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Monday Markets

dollar-sign-mdMonday brings the weekly batch of no-fee competitions/contests, paying submission calls, and jobs for those of us who write (especially those of us who write fiction, poetry, and creative nonfiction).

  • The Split Lip magazine Livershot Memoir Contest is open to entries of memoir/personal essay, 750 words or less. Prize: $200 plus publication. No entry fee. Deadline: November 16, 2016. (via Trish Hopkinson)
  • Qu has reopened for submissions (closes again January 15, 2016). Pays: $100 per prose piece, $50 per poem.
  • Do you like listings of no-fee contests and calls from paying litmags & presses? Then you’ll be glad to know that the November issue of The Practicing Writer is coming soon, right on schedule. It’s never too late to subscribe.
  • “Smithsonian Magazine’s website, Smithsonian.com, seeks an enterprising assistant editor with a special love for the humanities (art, travel, history, culture, food, etc.) to join the web editorial team in our Washington, D.C. office.”
  • From the New York Public Library: “The Communication and Marketing Department’s Digital Media team is looking to hire a part-time researcher and editor. Applicants should have skills in journalism or video production, experience interviewing subjects, and be passionate about telling compelling stories.” NB: “This is a part-time position, approximately 5-10 hours per week. Most work can be done from home, but will also require traveling to NYPL’s main office in Midtown Manhattan and to various branches throughout the Bronx, Staten Island and Manhattan.”
  • The University of Massachusetts-Boston is advertising a “tenure-track position in poetry-writing beginning September 2016 at a lively, diverse urban university with over 480 undergraduate majors, over 100 master’s students in literature, composition and creative writing, and a fulltime MFA program enrolling 30 students in creative writing. Responsibilities include teaching poetry and craft workshops, literature classes, and the pedagogy of creative writing, as well the rotating directorship of the MFA program. Secondary areas of expertise, particularly in creative non fiction, are of interest to us and should be described.”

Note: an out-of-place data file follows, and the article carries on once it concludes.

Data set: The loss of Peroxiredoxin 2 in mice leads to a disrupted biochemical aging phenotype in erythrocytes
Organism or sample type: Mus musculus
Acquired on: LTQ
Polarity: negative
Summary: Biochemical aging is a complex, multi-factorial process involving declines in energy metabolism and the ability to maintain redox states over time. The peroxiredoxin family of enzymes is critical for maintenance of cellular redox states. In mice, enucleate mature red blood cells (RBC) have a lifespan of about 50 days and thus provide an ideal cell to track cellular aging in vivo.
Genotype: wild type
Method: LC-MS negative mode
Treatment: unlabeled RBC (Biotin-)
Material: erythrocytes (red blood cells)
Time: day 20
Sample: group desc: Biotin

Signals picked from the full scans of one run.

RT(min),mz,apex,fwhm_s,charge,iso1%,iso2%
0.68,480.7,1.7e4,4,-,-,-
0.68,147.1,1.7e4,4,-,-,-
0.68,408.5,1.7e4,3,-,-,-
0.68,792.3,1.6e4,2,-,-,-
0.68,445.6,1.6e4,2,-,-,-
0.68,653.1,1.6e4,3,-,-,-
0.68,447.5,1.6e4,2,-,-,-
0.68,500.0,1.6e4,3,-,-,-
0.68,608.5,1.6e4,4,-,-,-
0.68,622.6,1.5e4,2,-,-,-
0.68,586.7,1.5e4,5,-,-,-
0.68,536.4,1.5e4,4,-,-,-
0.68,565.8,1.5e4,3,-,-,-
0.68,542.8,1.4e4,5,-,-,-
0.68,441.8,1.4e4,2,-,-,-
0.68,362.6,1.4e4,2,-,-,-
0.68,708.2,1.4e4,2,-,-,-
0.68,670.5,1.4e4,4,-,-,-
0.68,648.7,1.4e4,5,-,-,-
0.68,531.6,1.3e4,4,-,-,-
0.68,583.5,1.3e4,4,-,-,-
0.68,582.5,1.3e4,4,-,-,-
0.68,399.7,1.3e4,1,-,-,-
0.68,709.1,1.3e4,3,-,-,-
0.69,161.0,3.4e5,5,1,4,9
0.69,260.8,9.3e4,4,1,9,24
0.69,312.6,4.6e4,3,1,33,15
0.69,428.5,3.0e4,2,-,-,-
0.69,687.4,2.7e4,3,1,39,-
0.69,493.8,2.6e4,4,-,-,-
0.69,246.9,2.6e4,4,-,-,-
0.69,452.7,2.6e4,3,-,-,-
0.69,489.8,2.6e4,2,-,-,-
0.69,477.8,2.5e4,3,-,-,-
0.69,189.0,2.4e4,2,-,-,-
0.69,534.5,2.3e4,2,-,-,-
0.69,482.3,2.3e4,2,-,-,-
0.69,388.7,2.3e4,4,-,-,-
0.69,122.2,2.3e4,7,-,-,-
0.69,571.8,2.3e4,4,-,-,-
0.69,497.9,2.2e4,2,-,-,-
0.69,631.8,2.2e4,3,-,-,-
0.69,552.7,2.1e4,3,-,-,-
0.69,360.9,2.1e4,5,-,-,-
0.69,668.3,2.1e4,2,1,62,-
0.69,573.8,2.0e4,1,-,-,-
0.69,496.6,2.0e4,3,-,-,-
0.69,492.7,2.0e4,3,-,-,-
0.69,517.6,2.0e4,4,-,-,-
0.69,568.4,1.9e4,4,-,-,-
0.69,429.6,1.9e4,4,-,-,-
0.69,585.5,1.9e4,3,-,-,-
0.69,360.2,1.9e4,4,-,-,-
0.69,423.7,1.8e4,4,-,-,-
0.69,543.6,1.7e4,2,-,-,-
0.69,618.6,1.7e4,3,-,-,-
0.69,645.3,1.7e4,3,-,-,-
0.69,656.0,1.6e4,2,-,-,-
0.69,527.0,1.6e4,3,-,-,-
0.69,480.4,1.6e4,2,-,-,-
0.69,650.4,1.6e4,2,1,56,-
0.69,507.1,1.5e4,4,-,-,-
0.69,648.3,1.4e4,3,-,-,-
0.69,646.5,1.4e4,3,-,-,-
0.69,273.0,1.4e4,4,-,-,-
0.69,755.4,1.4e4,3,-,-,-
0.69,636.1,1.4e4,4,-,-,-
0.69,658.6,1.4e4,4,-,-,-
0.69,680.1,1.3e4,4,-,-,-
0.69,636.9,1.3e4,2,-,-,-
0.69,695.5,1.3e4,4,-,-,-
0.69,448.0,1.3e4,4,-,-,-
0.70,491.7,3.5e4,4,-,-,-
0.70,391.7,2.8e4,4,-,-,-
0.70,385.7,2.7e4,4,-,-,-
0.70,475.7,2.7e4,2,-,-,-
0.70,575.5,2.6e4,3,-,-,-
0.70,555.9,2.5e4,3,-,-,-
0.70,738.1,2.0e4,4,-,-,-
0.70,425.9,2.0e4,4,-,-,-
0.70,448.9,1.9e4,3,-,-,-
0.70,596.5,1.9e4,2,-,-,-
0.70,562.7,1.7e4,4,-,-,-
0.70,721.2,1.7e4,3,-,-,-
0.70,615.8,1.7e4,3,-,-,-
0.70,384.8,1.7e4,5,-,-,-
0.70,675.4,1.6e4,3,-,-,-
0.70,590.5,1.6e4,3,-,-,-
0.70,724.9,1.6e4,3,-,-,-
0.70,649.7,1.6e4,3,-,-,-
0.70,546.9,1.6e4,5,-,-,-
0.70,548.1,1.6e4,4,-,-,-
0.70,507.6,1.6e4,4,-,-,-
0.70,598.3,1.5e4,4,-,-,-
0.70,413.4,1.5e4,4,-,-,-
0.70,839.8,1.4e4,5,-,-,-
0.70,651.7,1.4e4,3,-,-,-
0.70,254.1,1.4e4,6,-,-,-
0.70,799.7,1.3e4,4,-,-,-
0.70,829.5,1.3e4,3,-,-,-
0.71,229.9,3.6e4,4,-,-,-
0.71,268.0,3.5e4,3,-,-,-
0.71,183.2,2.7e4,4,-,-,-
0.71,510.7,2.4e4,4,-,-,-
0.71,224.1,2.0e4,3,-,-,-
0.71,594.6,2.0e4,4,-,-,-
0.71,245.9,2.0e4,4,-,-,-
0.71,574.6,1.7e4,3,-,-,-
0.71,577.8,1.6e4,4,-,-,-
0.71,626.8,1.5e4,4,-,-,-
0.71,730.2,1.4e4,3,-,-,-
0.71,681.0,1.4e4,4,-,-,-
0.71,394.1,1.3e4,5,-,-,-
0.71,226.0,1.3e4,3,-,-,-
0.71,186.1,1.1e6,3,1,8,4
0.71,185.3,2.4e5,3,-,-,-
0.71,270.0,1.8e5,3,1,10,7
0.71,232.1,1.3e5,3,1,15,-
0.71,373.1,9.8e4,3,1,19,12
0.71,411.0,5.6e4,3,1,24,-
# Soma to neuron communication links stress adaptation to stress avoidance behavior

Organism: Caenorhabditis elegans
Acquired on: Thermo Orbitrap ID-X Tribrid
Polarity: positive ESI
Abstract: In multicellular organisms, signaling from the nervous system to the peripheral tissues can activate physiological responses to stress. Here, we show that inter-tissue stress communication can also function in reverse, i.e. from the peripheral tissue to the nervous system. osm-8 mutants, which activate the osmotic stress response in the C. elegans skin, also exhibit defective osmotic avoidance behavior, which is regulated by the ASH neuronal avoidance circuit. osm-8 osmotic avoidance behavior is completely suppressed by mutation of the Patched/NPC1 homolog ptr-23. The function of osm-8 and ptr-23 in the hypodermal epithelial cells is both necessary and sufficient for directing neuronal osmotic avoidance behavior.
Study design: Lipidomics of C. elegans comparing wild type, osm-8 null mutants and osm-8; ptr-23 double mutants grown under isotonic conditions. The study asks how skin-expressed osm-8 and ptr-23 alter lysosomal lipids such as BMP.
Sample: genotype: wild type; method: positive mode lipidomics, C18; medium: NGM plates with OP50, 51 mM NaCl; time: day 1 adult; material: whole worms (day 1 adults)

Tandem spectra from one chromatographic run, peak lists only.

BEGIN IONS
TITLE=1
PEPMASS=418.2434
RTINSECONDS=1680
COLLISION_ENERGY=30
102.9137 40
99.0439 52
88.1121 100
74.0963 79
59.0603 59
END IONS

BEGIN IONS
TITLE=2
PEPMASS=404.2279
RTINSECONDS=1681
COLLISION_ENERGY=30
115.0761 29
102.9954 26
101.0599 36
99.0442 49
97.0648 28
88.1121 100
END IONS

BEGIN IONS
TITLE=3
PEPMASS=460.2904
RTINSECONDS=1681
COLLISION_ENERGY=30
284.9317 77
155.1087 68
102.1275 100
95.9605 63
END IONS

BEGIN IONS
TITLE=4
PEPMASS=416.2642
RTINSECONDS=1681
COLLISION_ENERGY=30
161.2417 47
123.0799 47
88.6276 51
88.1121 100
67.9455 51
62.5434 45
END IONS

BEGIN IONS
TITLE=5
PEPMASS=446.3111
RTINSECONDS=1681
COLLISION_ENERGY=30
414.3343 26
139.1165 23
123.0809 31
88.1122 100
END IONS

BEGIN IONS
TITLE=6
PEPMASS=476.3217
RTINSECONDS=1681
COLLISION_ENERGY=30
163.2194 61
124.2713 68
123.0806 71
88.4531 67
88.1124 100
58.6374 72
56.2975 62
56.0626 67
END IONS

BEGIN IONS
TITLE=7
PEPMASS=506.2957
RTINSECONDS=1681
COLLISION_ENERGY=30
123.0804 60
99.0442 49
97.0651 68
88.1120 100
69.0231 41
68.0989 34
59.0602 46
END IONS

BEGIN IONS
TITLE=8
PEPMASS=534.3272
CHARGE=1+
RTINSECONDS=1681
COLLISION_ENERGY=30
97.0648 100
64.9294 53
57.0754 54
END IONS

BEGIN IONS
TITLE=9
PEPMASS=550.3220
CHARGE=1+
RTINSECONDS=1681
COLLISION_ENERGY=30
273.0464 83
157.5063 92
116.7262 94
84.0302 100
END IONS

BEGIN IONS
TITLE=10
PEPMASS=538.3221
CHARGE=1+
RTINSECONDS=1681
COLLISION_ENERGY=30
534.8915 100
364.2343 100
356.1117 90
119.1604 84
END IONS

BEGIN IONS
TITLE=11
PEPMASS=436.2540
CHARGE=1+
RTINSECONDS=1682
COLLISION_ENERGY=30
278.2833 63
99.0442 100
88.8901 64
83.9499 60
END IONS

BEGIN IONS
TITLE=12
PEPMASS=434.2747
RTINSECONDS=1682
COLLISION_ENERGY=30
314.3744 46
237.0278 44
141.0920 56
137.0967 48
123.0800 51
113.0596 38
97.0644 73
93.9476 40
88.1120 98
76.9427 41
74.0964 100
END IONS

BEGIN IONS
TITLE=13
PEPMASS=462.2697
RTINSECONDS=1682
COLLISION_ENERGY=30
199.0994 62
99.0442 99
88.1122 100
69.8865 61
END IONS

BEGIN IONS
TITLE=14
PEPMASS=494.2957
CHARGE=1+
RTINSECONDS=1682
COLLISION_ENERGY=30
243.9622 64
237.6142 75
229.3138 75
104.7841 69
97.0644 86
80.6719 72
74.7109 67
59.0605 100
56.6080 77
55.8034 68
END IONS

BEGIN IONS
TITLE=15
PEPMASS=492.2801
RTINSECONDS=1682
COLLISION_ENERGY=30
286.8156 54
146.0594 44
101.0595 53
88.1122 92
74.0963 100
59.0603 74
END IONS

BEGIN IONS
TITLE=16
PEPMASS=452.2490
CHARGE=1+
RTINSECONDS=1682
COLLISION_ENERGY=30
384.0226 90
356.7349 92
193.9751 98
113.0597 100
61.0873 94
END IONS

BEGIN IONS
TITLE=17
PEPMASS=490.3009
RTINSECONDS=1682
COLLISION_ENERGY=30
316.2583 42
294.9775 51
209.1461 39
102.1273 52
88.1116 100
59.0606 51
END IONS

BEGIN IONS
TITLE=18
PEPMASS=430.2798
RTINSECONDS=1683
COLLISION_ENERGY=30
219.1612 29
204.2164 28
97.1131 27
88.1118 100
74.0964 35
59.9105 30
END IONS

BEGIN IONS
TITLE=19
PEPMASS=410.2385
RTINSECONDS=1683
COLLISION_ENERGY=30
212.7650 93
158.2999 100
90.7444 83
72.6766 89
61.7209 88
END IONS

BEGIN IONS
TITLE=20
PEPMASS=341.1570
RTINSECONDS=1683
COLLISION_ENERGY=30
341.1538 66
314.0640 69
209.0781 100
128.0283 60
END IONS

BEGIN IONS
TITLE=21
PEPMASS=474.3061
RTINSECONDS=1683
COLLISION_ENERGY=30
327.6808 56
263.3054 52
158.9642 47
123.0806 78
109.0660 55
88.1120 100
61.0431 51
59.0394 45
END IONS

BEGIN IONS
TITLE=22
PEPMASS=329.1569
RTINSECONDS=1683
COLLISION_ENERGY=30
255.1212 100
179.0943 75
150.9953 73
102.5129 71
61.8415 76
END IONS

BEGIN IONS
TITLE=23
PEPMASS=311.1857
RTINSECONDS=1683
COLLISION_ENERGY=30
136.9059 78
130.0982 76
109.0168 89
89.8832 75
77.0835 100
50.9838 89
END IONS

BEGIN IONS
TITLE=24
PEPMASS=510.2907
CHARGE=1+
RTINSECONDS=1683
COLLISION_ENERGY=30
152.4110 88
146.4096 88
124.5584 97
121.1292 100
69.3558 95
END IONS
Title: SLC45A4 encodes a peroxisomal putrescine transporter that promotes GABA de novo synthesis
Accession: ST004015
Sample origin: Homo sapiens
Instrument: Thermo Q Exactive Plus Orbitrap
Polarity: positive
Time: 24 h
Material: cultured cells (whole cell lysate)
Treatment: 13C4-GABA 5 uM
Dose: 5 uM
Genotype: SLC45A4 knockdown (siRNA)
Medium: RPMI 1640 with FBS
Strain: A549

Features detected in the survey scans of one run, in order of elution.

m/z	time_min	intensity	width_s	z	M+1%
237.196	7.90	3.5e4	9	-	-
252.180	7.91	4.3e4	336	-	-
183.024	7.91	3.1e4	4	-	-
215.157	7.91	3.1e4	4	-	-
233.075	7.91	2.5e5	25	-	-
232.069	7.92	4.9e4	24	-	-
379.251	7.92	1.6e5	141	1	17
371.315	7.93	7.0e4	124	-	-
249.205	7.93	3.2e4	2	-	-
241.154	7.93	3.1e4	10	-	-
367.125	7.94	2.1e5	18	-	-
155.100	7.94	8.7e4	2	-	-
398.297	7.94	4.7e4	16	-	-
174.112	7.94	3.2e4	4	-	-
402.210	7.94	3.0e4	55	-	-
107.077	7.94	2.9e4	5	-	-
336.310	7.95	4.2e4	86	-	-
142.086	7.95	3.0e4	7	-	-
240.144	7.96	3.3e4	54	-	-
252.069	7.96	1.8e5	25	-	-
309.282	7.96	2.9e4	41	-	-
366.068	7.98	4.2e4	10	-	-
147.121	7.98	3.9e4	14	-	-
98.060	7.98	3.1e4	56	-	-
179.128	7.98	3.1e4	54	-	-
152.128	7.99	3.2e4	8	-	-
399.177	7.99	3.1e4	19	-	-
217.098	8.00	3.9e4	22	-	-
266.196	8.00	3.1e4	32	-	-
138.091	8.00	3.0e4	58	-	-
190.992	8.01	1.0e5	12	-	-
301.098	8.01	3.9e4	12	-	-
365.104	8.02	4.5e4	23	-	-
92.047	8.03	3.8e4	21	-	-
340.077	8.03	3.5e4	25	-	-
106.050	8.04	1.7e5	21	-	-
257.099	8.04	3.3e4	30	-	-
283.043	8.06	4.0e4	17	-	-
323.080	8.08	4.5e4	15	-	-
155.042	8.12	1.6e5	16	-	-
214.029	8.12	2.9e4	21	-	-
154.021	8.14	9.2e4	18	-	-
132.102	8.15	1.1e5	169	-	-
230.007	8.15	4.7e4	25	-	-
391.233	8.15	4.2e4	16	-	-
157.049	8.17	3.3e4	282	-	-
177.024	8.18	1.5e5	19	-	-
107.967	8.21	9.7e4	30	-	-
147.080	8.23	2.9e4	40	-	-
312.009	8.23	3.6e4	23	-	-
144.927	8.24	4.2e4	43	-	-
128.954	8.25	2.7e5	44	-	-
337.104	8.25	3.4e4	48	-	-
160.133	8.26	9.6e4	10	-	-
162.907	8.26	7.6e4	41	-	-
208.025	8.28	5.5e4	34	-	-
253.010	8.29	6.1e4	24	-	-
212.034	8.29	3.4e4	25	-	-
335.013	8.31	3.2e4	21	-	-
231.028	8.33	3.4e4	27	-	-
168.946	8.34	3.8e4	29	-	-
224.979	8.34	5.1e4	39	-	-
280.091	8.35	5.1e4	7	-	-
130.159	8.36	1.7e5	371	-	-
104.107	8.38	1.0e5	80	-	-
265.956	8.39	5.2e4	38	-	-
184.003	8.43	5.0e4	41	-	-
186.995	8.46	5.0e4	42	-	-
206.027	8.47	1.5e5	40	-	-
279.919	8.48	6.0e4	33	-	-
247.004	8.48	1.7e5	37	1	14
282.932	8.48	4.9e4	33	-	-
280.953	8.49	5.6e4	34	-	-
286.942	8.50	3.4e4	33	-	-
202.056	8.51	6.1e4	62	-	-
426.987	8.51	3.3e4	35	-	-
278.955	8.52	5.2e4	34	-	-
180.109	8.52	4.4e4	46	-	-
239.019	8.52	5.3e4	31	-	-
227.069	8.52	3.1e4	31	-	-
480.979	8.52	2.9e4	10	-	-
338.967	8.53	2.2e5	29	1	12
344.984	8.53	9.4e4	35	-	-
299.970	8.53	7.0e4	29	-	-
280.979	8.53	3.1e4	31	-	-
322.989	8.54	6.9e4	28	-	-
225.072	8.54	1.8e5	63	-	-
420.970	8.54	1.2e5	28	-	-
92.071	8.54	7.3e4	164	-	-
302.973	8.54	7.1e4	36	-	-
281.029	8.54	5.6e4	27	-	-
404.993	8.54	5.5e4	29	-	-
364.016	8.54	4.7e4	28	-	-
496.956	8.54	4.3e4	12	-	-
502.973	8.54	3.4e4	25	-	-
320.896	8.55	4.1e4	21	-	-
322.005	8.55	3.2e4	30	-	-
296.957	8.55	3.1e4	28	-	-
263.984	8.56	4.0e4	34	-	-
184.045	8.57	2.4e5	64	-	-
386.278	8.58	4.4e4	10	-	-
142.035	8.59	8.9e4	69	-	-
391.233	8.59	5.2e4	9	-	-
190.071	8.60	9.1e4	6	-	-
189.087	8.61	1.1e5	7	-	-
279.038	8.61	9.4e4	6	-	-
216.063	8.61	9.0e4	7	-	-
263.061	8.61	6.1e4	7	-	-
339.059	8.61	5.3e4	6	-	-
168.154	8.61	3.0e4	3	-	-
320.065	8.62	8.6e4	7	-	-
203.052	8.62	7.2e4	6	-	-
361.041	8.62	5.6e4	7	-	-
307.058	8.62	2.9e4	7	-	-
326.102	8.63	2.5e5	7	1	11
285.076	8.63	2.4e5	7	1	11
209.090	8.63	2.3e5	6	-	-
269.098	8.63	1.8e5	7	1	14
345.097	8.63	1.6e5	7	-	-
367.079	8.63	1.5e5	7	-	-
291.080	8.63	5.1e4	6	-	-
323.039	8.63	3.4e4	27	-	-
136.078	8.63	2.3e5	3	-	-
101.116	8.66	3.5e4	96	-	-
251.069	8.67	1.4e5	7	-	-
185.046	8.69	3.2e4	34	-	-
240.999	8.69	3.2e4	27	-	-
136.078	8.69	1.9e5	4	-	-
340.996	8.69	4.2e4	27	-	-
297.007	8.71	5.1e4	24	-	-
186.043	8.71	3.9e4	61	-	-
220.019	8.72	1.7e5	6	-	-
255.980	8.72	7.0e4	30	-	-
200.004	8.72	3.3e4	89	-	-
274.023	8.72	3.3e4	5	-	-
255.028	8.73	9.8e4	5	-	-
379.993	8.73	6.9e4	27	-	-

• “Penn State Abington is searching for a tenure-track Assistant Professor in English to teach upper- and lower-level writing courses, including first-year writing and a range of creative writing courses, as well as literature as needed. Our preference is for a nonfiction writer with a familiarity with teaching writing in digital media, but fiction writers will be seriously considered.”
  • “Southern New Hampshire University is advertising for Online Adjunct Creative Writing Instructors in screenwriting, poetry, fiction, and nonfiction.”
  • “Indiana University East, Richmond, IN, invites applications for anticipated full-time lecturer position for Writing in the School of Humanities and Social Sciences commencing August 1, 2016. We are seeking a colleague who values undergraduate teaching and departmental service. The position requires a 4-4 teaching load, primarily in first year composition courses with occasional courses in literary interpretation, introduction to fiction, and creative writing non-fiction. Service such as program assessment and other departmental committee work, including serving on the First Year Composition Committee required.”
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    2 Responses »

    1. I just want to express great appreciation for all your efforts which help many would-be, beginners, and seasoned writers out here in the field.

      I teach writing. I have a blog. I have two books, Without A Net: A Sojourn in Russia, and You Carry the Heavy Stuff. I do okay on my patch of land, and I primarily teach homeless women, and groups at a library in Pasadena. People I teach couldn’t afford the expensive classes. It is my passion, and I love it.

      I haven’t been active on my blog for a while as my husband died. I am a connecter par excellence and will share your information with others. I love the way there’s a helpful webbing out in the world, invisible wires, where words of encouragement and hope speed along. Again, thank you.

      Esther Bradley-DeTally, Pasadena, CA

      • Esther, I am so sorry to hear of the loss of your husband. Your comment means a lot to me–you also eloquently express my own sense of appreciation for the “helpful webbing out in the world.” I am gratified that you consider me to be a part of that.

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